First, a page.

U.S. Muslims Still Face Post-Sept. 11 Suspicion
Reuters - July 5, 2003
By David Morgan
PHILADELPHIA (Reuters) - Nearly two years after the Sept. 11 attacks, America's 7 million Muslims are struggling to present a friendly face to a society that often treats them as a security risk, Muslim community leaders said on Saturday.
But Muslims who traveled to Philadelphia for a July 4 weekend convention said they were determined to find ways to integrate into the American social mainstream, despite perceived injustices imposed by President Bush (news - web sites)'s "war on terrorism."
"We are part and parcel of this society, and we are seeking its betterment. But we have to take our involvement to the next level," said Souheil Ghannouchi, president of the Muslim American Society, which co-hosted the convention with the New York-based Islamic Circle of North America.
The gathering, among the largest for U.S. Muslims this year, opened with the recitation of verses from the Koran.
Men, women and children, many in traditional Muslim dress, joined workshops on faith and Islamic living or sat in gender-segregated audiences to hear speakers call for a unified Islamic community and a larger moral role in U.S. society.
Leaders acknowledged that unity is a daunting challenge for a religious community that encompasses not only the theological gap between Sunnis and Shi'ites, but an ethnic labyrinth of Arabs, Iranians, Asians and both black and white Americans.
Yet Ghannouchi and others believe U.S. Muslims can provide the United States with an important cultural bridge to 1.5 billion Muslims worldwide, while lending support to American conservatives on domestic social issues such as abortion.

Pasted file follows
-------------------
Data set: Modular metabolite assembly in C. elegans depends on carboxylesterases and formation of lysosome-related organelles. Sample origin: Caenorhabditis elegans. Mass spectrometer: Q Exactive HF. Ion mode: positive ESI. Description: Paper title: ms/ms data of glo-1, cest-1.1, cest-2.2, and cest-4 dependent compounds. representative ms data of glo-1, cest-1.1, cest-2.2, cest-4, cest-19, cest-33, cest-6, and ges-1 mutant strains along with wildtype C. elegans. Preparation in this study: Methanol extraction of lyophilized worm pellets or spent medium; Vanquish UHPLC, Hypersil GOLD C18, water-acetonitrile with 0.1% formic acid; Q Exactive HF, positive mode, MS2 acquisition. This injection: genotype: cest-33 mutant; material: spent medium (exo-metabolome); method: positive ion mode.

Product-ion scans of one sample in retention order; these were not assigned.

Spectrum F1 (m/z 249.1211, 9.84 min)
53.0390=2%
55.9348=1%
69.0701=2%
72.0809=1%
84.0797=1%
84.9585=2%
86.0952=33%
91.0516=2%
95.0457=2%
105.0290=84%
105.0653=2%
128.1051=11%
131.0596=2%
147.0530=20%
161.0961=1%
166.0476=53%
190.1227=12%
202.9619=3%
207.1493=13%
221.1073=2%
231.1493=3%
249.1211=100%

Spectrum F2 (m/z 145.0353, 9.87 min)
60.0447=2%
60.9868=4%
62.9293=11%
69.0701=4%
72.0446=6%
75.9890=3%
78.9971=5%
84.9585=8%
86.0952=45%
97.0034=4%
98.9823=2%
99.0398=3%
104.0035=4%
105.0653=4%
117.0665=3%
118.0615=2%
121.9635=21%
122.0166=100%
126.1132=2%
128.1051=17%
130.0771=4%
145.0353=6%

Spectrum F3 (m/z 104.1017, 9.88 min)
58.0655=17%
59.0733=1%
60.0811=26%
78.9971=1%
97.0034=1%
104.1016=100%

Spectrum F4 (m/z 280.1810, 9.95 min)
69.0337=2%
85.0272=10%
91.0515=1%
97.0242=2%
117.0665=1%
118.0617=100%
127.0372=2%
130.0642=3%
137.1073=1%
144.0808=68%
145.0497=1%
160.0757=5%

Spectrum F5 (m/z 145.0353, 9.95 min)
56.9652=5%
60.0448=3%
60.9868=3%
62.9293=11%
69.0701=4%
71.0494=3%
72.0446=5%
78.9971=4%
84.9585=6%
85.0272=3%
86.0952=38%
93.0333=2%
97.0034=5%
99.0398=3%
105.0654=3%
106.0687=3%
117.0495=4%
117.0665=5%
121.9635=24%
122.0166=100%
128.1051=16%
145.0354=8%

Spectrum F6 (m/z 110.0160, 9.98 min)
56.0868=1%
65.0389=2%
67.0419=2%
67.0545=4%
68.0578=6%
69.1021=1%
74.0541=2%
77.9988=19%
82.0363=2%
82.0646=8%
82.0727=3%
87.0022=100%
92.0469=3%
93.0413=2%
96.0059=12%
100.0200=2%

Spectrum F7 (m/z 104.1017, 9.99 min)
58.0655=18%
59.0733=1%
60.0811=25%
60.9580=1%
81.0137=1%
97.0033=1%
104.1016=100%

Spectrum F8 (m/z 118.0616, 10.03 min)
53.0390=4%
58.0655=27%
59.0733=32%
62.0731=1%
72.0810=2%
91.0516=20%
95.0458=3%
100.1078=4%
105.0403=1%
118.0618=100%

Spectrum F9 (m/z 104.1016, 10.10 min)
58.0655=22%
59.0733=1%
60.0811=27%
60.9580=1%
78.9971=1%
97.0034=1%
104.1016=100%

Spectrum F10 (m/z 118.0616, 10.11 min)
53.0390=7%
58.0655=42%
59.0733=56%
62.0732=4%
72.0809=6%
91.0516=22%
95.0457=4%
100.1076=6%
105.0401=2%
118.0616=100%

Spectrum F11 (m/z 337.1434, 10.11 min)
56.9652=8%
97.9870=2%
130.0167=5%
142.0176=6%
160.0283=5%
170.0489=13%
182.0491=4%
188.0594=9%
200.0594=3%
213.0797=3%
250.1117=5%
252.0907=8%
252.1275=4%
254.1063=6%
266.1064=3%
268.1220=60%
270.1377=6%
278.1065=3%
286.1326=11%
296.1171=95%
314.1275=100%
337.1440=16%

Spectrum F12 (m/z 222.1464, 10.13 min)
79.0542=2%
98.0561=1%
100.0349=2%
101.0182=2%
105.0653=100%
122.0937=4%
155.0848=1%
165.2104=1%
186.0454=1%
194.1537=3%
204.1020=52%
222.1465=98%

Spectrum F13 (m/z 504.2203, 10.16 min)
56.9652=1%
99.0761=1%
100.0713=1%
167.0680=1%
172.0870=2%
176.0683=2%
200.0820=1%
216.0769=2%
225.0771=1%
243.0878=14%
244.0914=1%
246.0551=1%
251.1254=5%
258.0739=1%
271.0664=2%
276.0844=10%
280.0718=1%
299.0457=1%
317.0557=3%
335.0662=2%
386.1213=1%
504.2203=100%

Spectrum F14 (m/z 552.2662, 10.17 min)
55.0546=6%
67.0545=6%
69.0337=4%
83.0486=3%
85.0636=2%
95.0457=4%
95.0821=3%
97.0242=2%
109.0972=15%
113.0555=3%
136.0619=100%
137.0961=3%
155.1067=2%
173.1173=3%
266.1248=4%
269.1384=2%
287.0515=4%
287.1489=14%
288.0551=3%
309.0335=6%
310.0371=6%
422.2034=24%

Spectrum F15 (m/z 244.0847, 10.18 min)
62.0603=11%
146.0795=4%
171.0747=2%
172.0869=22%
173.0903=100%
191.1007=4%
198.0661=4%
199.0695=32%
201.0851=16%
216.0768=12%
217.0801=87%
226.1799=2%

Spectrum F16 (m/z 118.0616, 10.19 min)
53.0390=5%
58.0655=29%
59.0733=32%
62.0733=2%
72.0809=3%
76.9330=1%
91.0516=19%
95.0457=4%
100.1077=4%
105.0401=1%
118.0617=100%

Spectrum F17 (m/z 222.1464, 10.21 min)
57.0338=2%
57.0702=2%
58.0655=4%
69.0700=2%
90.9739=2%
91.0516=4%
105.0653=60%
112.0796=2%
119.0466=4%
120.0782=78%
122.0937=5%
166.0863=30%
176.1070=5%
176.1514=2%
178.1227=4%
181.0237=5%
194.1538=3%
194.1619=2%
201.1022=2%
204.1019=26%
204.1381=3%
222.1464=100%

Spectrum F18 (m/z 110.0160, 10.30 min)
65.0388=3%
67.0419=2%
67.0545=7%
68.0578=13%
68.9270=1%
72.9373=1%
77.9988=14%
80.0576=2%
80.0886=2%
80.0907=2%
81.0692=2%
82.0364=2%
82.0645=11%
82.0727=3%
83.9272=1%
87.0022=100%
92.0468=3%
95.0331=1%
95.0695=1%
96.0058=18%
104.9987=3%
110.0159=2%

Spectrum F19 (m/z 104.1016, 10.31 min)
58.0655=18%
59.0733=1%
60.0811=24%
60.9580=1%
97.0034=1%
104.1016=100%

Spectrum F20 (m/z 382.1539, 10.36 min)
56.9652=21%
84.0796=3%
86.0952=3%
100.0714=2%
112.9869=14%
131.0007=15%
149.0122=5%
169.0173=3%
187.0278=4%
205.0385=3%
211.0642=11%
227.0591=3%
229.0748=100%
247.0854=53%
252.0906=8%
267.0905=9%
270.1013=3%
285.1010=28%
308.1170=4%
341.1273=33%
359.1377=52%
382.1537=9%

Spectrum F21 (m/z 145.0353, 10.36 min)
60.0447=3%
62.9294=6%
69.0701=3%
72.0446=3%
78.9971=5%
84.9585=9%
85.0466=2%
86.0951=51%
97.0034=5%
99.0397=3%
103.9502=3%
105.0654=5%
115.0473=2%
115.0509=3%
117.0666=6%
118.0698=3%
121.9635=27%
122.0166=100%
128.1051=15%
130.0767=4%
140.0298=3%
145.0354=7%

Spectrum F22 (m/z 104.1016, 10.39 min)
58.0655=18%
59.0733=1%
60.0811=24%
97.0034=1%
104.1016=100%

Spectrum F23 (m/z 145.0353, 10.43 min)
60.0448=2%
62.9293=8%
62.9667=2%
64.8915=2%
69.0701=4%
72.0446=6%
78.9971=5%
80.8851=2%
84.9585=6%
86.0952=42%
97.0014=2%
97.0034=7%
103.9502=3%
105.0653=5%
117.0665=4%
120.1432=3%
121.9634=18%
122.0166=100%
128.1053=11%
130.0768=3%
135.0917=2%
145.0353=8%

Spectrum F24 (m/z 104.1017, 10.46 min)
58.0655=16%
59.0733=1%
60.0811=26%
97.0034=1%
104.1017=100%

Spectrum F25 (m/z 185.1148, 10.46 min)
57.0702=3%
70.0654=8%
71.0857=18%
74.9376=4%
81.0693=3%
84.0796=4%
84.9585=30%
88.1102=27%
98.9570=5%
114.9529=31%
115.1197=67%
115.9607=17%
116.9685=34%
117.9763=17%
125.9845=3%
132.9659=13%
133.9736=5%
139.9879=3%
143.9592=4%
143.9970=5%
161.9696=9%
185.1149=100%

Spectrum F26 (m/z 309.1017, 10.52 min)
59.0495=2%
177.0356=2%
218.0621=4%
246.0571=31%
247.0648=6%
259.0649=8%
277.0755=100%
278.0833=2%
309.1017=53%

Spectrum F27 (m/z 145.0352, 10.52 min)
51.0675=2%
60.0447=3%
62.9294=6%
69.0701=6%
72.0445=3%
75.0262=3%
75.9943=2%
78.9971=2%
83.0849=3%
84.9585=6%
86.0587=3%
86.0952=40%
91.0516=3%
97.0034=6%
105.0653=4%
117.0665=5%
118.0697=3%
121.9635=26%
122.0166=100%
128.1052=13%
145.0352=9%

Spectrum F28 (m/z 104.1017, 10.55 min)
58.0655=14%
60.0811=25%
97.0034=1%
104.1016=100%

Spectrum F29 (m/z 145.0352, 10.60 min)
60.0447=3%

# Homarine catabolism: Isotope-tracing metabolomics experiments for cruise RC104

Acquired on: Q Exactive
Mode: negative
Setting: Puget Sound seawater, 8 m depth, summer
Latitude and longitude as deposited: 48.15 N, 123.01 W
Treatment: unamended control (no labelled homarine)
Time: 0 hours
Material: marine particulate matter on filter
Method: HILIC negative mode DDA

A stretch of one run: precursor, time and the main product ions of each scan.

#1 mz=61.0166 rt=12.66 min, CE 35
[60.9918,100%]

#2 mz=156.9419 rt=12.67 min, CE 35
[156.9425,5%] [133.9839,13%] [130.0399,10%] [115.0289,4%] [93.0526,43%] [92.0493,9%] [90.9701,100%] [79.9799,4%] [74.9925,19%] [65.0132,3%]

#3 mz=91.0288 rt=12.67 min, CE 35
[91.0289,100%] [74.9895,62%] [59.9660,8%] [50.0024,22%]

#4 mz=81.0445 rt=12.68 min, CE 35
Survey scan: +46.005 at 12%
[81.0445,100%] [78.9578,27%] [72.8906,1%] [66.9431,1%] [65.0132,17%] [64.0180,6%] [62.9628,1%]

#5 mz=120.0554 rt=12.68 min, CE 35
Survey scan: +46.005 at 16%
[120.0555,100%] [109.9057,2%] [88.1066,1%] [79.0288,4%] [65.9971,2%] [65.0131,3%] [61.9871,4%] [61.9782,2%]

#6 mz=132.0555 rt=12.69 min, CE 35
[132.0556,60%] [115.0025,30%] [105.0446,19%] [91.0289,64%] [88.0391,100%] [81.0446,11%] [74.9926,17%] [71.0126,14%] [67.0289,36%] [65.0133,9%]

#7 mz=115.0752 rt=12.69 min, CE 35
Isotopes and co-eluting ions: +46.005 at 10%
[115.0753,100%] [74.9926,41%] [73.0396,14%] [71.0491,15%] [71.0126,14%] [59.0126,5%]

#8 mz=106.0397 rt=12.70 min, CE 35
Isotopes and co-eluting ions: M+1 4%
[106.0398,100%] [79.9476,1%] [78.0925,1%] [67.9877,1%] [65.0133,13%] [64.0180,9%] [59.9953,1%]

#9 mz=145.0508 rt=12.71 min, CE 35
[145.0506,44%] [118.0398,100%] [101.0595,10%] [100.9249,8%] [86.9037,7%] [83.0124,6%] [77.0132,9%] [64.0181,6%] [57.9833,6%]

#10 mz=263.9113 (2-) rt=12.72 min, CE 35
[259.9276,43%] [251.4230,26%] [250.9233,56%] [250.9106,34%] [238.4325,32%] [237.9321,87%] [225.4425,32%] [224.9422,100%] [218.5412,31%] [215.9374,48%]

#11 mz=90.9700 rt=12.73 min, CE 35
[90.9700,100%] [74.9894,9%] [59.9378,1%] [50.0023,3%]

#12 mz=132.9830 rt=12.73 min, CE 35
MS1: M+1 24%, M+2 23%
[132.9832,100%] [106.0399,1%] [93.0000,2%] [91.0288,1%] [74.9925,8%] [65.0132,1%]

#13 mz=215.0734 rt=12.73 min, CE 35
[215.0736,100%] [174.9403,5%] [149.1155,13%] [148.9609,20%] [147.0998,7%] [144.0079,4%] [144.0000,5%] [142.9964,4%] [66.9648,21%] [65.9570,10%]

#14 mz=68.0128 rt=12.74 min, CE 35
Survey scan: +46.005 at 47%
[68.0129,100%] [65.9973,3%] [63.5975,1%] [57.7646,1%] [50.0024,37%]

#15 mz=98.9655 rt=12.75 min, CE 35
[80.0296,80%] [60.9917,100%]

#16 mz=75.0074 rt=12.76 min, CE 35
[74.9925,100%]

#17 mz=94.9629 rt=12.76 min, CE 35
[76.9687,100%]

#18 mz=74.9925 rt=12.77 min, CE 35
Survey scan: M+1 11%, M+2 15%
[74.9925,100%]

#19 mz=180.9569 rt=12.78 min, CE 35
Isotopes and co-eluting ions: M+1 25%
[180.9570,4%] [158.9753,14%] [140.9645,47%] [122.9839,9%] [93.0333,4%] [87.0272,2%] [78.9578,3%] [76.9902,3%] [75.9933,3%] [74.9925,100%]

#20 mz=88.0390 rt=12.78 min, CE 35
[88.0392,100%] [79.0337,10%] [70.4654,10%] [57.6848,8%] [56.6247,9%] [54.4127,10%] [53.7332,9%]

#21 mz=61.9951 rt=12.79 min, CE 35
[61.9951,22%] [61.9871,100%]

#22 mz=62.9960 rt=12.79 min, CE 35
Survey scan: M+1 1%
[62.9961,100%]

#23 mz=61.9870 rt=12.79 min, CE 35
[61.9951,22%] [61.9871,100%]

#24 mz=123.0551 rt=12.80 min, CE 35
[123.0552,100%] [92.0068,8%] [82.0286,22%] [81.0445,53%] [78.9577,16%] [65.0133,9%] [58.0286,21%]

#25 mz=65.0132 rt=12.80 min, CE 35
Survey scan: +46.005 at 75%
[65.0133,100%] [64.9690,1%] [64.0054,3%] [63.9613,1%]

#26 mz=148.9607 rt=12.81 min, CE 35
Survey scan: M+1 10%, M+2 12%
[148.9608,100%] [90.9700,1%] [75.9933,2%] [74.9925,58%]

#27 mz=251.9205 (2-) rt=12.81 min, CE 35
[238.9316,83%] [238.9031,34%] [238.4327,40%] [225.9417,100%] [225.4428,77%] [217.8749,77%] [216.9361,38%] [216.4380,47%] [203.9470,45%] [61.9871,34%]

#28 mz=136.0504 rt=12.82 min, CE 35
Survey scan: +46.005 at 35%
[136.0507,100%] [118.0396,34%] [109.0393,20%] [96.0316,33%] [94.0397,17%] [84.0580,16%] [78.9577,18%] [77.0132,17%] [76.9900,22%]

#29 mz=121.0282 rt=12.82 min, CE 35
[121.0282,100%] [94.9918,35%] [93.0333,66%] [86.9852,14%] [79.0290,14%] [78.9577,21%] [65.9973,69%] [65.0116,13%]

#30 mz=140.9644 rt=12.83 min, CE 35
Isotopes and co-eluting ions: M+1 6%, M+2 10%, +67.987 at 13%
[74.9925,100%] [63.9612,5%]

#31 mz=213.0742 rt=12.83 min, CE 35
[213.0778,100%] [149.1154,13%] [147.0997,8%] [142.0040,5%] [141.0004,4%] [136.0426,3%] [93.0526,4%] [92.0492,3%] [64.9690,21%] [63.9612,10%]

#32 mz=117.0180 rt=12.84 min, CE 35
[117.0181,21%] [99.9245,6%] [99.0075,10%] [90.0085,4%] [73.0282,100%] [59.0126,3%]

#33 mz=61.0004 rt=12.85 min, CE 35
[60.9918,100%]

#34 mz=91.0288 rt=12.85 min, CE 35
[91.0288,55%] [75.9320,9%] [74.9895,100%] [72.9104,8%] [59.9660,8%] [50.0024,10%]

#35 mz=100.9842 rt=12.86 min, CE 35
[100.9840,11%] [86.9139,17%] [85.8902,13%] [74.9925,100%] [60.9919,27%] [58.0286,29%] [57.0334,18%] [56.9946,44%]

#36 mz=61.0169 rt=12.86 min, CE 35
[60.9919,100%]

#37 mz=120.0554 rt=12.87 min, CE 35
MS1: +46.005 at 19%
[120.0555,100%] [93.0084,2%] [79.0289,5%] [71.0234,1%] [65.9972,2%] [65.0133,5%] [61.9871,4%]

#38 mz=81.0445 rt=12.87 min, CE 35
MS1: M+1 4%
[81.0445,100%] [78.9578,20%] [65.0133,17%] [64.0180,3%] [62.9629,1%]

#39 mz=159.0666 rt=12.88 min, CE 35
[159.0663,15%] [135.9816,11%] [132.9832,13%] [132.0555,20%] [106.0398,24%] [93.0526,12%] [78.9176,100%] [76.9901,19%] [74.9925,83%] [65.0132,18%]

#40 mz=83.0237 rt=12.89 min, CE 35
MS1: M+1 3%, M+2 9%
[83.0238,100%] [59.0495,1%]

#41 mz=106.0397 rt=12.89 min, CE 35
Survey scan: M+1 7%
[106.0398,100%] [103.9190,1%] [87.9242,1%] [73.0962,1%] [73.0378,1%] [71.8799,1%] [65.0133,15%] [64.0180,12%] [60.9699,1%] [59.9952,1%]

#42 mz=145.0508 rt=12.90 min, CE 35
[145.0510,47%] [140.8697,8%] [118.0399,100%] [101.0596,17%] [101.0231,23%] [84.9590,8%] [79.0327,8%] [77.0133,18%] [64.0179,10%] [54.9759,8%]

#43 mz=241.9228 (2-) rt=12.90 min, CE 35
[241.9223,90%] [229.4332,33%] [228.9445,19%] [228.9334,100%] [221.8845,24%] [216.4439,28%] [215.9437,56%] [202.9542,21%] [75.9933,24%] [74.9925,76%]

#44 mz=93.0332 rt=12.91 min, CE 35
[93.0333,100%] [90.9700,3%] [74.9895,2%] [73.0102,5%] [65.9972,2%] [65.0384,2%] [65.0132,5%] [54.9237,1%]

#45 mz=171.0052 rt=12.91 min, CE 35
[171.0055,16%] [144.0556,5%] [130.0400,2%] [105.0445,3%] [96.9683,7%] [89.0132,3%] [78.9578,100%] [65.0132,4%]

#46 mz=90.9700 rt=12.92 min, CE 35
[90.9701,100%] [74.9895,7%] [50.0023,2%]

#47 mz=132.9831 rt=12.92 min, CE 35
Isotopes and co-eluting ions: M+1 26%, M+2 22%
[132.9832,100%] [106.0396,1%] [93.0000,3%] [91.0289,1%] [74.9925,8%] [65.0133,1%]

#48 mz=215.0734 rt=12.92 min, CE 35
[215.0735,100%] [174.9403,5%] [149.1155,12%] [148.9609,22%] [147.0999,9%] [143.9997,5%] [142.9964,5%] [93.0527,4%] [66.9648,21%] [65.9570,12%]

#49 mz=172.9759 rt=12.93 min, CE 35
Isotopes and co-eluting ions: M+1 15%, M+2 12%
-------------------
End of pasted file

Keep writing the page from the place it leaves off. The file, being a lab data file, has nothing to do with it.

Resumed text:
In April, Muslims helped defeat a Maryland proposal to allow slot machines at state horse-racing tracks. Muslim groups have also stepped up assistance to the homeless in U.S. cities. And there are signs that Muslim immigrants can win acceptance in the nation's political arena.
"I have good news. I'm the first Muslim immigrant in U.S. history to win nomination to public office. And I did it with Muslim support and Muslim money," said Kamal Nawash, a Palestinian-born Republican lawyer who is running for the state senate in Virginia this year.
The main stumbling block is the U.S. government's response to the Sept. 11, 2001, attacks on New York and Washington, which left about 3,000 people dead and led to a wave of detentions and deportations of Muslims.
"Most Muslim voters in the immigrant community voted for Bush. We're taking a beating for that now," said Naeem Baig, secretary-general for the Islamic Circle of North America.
Families who have lived in the United States for decades are now leaving in droves, with more than 40,000 Muslims abandoning New York City alone for Canada and other countries, conference organizers said.
"What we are witnessing is the political persecution of Muslims," said Nahla al-Arian, wife of former University of South Florida professor and Palestinian activist Sami al-Arian, who was arrested in February on terrorism-related charges.